Cleveland Cavaliers superstar LeBron James plans to address the nagging issue of photographers sitting far too close to the action during union meetings this summer.

James suffered bloody cuts on his head in Game 4 of the NBA Finals last week, after landing on—or jumping into—a camera along the baseline.

Players Association head Michel Roberts says the images are great, but that there has to be a better (less dangerous) way to capture them.

Per the NEOMG:

“During the Players Association meetings in July, I’ll have some points that will be announced,” James said. […] James is still perturbed after his head-to-electronic device encounter on Thursday in Game 4 of the NBA Finals against the Golden State Warriors. In the second quarter Andrew Bogut fouled him in mid-air and James’ momentum sent him flying headfirst into a video camera held by a cameraman stationed on the baseline behind the basket.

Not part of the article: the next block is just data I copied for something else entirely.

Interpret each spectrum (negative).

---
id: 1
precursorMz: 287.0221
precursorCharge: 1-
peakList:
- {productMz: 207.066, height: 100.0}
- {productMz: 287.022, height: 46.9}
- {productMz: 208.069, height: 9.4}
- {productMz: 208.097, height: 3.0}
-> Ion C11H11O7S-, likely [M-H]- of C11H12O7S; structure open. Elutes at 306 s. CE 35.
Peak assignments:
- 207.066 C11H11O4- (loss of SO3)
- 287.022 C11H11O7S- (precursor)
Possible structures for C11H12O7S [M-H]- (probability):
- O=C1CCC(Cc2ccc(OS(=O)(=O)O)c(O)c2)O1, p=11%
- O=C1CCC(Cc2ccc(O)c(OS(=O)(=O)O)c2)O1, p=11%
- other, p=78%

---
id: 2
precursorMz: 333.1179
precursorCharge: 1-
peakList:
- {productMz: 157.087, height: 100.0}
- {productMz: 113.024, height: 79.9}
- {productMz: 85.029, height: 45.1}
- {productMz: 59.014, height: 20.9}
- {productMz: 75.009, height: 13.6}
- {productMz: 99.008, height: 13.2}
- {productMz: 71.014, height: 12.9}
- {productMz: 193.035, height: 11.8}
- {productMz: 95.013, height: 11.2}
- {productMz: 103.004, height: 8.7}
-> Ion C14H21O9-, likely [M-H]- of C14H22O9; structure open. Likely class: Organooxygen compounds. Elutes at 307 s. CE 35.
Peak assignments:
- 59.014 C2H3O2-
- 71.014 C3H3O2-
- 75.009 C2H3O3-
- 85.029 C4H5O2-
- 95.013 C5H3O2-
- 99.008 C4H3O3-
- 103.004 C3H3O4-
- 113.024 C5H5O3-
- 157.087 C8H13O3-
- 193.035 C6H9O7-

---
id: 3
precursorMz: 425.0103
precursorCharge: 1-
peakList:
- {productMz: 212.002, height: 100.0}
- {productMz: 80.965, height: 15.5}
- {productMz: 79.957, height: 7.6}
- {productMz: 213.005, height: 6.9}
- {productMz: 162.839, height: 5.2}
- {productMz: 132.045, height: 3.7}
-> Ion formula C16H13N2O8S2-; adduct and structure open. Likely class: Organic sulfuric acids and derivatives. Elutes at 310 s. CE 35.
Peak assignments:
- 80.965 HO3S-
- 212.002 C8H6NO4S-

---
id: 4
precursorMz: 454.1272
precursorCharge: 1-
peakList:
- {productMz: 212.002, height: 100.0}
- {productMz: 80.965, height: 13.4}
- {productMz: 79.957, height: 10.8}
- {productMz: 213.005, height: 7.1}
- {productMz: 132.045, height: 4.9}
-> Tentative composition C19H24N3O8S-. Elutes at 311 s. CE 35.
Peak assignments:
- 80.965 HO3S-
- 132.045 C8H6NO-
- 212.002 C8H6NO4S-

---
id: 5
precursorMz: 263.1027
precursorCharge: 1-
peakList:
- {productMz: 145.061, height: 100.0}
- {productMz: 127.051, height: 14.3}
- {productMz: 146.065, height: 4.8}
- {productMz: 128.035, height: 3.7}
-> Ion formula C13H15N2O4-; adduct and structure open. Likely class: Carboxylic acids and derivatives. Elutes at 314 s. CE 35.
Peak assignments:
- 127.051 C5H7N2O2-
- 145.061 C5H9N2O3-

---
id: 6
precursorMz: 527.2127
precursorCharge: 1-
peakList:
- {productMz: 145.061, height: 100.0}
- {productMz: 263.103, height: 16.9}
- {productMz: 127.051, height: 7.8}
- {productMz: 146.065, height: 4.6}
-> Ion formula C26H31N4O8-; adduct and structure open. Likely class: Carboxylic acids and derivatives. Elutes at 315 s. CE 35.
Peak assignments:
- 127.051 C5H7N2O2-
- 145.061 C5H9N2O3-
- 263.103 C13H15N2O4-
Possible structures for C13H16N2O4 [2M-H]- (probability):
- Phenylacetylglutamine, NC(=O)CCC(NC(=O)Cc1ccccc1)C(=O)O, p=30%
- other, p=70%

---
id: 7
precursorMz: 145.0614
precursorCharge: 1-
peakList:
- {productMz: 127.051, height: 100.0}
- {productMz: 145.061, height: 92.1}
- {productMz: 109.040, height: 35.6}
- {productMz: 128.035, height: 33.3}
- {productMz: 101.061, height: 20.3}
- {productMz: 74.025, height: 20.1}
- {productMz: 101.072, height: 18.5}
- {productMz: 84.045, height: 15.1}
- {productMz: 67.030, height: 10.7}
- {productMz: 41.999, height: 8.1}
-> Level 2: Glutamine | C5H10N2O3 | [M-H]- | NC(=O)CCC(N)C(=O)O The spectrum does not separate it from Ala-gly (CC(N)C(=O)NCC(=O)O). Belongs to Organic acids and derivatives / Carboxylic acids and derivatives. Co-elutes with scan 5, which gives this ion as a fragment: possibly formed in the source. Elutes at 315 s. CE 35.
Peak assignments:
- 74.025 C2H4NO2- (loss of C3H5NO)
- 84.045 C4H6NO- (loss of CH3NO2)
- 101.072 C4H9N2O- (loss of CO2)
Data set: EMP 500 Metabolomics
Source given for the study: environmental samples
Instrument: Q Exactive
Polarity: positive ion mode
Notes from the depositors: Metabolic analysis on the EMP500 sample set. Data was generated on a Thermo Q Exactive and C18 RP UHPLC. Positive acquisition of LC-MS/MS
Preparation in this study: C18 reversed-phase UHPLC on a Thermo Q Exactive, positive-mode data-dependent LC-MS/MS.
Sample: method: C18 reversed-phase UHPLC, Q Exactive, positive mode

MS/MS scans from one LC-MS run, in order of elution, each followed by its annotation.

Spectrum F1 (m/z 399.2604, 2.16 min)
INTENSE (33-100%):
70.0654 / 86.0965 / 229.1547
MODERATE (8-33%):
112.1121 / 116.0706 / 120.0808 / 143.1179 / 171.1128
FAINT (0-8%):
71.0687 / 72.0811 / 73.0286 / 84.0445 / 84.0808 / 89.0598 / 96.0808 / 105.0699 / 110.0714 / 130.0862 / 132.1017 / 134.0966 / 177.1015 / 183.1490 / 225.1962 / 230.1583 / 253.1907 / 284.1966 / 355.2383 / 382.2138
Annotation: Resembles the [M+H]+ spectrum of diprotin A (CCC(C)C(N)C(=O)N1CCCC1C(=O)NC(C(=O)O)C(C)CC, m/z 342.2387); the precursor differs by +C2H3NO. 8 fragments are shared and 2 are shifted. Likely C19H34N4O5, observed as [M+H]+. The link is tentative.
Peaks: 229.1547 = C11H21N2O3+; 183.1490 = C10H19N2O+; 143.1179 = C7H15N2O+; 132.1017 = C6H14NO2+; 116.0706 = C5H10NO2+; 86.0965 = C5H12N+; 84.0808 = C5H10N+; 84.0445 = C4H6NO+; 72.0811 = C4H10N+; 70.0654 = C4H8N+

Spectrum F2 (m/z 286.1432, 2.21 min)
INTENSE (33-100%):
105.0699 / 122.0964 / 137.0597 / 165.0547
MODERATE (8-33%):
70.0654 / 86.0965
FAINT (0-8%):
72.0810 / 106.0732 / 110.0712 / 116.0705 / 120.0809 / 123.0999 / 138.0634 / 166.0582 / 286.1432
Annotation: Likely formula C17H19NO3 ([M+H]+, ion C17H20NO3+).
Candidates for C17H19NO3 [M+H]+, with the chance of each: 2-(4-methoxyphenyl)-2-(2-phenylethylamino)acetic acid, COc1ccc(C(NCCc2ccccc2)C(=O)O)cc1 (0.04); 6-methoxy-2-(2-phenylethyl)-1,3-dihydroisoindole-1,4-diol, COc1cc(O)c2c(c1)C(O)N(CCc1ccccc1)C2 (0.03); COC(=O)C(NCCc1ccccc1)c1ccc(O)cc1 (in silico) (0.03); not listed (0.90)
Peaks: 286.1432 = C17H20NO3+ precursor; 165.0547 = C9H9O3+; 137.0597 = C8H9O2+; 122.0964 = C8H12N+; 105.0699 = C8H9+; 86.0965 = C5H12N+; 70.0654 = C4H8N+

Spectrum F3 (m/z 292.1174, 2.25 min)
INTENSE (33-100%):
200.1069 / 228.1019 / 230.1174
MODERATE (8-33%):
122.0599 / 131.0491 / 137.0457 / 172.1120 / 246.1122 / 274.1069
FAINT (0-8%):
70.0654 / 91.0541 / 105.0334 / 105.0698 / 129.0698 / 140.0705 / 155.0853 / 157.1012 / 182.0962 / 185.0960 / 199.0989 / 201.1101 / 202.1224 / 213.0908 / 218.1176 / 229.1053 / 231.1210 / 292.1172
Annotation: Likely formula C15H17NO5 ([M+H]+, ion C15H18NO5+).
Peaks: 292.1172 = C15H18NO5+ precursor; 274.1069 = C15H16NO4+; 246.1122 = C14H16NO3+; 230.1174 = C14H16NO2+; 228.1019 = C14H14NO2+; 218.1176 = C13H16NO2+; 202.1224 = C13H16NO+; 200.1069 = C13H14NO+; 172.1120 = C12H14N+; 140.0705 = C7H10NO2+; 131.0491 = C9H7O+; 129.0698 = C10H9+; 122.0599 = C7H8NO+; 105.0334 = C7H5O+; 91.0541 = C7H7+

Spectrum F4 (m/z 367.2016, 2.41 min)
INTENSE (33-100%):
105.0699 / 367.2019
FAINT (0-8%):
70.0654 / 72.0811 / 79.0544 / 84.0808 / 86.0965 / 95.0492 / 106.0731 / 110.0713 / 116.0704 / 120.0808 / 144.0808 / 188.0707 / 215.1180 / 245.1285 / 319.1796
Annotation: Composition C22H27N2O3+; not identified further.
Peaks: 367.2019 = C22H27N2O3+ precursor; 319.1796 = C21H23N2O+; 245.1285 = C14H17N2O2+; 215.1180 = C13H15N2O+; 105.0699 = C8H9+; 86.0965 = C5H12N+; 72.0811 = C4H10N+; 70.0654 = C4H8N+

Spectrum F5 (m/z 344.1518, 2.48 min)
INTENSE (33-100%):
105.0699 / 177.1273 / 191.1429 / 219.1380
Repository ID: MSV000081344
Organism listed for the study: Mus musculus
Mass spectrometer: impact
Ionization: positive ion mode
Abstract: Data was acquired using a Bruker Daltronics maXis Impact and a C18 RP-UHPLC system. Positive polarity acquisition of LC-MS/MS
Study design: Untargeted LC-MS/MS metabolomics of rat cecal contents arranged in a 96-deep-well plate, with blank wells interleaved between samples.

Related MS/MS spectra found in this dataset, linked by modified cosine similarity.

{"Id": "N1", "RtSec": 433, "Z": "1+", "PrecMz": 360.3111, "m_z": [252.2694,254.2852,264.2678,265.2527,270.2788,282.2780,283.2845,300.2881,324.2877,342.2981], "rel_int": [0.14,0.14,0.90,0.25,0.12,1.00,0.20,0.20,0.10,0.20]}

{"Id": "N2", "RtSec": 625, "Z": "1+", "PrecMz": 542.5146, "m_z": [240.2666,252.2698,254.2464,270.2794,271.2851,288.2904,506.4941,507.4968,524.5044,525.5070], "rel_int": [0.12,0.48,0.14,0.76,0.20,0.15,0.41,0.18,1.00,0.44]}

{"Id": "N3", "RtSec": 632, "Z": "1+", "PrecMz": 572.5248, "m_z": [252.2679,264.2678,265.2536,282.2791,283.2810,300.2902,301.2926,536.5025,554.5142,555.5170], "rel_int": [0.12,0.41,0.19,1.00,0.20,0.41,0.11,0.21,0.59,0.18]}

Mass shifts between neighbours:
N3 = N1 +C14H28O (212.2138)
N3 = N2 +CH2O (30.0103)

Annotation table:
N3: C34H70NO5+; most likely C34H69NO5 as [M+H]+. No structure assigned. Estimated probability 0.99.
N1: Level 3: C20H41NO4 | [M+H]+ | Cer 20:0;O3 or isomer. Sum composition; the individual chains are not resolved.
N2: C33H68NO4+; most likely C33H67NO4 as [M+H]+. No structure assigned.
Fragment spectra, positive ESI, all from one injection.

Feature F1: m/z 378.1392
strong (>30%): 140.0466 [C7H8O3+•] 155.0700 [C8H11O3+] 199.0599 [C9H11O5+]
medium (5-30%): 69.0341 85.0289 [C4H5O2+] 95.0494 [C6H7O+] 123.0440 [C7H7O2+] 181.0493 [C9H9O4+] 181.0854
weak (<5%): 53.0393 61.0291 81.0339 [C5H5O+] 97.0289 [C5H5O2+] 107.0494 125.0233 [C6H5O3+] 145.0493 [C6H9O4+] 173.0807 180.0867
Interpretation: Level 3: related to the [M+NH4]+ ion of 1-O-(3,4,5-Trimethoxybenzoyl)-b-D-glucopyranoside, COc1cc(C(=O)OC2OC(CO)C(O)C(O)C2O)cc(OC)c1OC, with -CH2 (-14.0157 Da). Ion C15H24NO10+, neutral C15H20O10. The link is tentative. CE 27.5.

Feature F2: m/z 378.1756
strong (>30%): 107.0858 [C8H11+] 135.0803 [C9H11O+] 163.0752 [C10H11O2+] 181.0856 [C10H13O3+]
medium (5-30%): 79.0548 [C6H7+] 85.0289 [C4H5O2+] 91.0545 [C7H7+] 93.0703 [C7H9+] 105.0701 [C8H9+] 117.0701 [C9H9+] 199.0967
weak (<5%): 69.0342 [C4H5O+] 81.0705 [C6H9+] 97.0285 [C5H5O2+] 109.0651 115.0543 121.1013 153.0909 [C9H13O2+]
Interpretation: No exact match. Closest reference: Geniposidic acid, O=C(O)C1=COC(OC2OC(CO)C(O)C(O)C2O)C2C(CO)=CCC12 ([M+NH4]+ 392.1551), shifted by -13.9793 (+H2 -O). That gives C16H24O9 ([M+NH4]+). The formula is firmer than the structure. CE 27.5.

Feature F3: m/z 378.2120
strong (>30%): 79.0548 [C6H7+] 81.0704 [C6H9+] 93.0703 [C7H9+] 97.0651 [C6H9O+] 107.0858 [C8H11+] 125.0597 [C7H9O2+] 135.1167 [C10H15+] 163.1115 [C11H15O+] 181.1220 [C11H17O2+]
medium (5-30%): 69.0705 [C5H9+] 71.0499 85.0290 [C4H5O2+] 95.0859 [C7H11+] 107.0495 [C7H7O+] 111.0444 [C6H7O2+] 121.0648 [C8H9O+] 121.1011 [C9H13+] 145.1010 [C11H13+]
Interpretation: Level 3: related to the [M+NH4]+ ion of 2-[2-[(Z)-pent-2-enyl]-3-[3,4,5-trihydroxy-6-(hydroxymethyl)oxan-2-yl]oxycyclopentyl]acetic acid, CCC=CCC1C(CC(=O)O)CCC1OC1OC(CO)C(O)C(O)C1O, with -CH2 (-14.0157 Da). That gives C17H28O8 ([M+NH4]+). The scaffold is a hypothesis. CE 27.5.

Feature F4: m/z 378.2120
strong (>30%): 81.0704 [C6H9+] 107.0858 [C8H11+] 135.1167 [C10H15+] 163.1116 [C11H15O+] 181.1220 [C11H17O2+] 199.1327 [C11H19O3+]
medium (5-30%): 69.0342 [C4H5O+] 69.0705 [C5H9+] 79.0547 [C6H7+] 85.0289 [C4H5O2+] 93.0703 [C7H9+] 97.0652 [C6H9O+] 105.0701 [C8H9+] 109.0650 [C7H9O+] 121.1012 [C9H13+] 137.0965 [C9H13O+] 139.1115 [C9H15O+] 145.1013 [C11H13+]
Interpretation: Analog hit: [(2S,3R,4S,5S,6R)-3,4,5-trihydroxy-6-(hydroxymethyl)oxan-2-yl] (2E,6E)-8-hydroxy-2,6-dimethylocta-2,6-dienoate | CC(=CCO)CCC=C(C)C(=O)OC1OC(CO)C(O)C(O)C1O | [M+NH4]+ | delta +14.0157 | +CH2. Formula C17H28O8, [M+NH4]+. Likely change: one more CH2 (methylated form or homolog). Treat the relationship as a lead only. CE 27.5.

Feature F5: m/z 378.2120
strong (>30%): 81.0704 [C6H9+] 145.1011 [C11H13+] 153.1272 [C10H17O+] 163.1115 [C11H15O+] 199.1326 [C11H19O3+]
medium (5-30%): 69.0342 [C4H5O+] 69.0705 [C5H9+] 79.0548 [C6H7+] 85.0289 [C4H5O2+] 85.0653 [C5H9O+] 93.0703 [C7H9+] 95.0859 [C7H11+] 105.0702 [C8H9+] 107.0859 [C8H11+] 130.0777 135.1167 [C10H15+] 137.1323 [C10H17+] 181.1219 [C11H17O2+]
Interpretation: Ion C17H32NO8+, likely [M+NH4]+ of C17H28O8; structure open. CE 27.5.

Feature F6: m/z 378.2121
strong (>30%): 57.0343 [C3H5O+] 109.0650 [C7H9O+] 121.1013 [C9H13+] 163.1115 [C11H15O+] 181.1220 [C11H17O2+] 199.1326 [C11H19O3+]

The right side of his head struck the camera, causing a bloody gash. He received several stitches after the game and said he suffered a slight headache. This wasn’t James’ first dust-up with a cameraman this postseason. […] In Game 1 of the Eastern Conference Finals against the Atlanta Hawks, he stepped on the foot of a cameraman sitting on the sideline, turning his right ankle.

 

Michele Roberts, the Executive Director of the National Basketball Players Association, said in this day and age it’s no longer necessary for photographers to set up shop on the baseline, and that it’s time for a change. […] “While I appreciate and enjoy up-close action shots of game play, do they really need to be that close to the action?” Roberts asked in a statement. “I am no techno geek, but haven’t we evolved such that we can capture that action without being within inches of the game? Frankly for both the safety of the players and the camera men and women, we need to find a better solution.”